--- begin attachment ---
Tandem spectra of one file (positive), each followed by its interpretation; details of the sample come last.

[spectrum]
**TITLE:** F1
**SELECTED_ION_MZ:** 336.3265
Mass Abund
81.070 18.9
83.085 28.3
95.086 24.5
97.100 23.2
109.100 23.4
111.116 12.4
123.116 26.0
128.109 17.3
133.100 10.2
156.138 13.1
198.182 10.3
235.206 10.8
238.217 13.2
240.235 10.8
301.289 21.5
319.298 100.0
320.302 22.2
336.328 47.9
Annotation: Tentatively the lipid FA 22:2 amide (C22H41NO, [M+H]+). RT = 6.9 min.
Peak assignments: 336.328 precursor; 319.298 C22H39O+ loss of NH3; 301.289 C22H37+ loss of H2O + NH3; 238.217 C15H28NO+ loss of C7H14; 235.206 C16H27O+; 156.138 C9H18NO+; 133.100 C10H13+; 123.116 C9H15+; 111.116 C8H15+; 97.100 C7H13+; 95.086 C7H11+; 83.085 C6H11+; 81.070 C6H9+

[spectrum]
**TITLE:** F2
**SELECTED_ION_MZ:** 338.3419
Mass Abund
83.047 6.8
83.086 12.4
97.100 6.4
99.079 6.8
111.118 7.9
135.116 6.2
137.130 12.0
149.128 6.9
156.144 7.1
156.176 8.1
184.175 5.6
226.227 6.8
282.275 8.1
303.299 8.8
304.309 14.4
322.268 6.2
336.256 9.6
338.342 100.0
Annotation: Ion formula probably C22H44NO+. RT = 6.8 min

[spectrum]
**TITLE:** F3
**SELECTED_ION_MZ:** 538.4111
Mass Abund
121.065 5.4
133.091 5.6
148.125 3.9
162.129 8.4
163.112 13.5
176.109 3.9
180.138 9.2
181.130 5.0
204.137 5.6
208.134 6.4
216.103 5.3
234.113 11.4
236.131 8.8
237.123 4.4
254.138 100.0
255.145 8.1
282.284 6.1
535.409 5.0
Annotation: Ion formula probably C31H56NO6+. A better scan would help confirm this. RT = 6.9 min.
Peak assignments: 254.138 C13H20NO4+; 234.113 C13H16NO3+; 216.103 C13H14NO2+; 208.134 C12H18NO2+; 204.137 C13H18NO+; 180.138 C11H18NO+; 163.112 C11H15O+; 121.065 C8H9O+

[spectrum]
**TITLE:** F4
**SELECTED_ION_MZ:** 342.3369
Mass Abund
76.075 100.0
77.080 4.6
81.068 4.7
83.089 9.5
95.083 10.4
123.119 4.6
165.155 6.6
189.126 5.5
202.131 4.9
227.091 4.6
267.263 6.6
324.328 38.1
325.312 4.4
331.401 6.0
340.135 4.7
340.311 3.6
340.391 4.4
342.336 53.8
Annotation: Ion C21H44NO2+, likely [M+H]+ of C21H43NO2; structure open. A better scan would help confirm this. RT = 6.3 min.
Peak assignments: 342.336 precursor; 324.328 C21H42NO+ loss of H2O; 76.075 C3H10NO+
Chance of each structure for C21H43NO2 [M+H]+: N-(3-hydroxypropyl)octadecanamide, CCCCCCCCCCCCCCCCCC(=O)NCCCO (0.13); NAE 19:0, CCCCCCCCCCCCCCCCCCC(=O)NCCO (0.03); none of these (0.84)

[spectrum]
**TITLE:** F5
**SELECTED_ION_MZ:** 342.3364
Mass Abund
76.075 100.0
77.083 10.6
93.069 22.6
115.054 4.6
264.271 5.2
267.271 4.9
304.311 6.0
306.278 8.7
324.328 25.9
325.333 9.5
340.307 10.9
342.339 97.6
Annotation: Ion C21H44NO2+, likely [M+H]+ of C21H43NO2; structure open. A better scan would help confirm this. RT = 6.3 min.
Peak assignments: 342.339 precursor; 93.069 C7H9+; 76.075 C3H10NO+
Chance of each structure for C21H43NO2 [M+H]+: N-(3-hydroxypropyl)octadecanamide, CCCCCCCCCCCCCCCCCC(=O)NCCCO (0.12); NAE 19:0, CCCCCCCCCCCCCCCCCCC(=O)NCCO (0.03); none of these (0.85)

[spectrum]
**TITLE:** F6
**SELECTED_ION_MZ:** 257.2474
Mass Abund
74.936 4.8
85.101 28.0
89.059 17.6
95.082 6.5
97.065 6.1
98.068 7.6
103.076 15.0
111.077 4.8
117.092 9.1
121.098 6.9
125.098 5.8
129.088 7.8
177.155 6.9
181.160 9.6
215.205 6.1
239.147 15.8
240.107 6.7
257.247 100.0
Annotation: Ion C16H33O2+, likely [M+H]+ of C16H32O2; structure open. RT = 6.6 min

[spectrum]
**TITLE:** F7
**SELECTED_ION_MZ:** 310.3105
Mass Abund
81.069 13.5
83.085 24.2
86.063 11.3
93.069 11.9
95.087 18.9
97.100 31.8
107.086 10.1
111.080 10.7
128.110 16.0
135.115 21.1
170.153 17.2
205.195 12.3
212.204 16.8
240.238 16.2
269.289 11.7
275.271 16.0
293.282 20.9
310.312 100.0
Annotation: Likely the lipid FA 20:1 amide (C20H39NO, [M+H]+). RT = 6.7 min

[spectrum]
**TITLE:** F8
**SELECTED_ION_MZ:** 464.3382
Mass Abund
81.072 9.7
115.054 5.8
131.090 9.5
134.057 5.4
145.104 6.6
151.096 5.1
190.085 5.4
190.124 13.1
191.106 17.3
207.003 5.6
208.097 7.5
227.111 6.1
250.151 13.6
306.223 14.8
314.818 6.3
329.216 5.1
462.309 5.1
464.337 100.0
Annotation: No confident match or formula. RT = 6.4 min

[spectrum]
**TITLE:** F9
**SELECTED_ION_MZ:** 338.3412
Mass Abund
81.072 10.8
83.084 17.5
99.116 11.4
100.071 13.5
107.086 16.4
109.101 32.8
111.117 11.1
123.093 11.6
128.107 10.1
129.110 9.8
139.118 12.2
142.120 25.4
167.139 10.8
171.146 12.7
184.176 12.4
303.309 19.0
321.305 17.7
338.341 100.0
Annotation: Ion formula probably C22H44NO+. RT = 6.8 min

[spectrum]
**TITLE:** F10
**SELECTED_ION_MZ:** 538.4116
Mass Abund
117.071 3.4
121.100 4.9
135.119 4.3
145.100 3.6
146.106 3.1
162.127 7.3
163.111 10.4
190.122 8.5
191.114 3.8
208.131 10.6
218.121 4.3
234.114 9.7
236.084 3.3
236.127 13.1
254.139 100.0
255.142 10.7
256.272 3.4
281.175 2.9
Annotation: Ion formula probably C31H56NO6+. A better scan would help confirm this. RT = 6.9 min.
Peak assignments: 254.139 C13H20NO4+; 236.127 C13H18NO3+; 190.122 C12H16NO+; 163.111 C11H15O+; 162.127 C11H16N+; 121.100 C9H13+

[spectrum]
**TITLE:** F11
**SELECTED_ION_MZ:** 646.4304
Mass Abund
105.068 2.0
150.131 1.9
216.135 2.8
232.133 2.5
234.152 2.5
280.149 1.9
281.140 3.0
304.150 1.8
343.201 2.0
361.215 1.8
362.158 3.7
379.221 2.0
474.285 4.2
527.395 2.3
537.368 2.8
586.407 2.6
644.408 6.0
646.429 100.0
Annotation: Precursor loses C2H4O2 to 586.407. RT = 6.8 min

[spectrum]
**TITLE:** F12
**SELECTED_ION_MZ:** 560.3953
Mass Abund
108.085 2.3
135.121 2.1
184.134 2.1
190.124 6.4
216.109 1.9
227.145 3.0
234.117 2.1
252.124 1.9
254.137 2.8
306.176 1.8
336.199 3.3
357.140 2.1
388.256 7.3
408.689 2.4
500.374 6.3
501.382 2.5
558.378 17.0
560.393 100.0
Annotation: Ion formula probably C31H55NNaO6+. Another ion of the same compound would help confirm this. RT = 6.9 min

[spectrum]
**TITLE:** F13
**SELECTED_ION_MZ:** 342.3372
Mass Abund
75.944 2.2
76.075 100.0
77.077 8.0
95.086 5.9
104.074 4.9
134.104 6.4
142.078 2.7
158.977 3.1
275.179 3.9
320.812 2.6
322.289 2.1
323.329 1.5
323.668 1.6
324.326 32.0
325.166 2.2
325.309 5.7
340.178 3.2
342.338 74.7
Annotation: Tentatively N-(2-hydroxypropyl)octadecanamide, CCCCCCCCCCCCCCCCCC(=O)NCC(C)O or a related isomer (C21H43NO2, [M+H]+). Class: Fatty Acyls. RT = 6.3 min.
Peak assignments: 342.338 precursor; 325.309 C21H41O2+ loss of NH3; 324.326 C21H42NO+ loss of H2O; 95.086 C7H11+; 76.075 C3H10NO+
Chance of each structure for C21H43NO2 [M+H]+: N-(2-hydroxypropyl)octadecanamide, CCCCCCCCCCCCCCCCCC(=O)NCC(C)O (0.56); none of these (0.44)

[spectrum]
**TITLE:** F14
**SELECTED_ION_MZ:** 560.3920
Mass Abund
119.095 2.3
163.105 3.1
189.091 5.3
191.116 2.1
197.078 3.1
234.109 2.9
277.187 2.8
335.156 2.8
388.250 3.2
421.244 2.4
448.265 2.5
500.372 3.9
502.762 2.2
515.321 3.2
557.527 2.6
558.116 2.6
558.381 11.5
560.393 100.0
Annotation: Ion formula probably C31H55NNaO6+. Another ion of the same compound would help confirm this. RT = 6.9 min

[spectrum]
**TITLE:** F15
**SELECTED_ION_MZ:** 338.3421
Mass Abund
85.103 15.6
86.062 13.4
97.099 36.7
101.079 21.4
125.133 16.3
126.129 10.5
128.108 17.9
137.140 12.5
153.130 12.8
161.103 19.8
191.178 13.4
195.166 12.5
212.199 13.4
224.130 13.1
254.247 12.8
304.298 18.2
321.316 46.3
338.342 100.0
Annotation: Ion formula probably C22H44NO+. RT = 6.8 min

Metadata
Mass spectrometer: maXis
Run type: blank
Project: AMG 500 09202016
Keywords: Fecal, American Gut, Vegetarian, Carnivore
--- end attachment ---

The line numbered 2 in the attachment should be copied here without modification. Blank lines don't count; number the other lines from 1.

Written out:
[spectrum]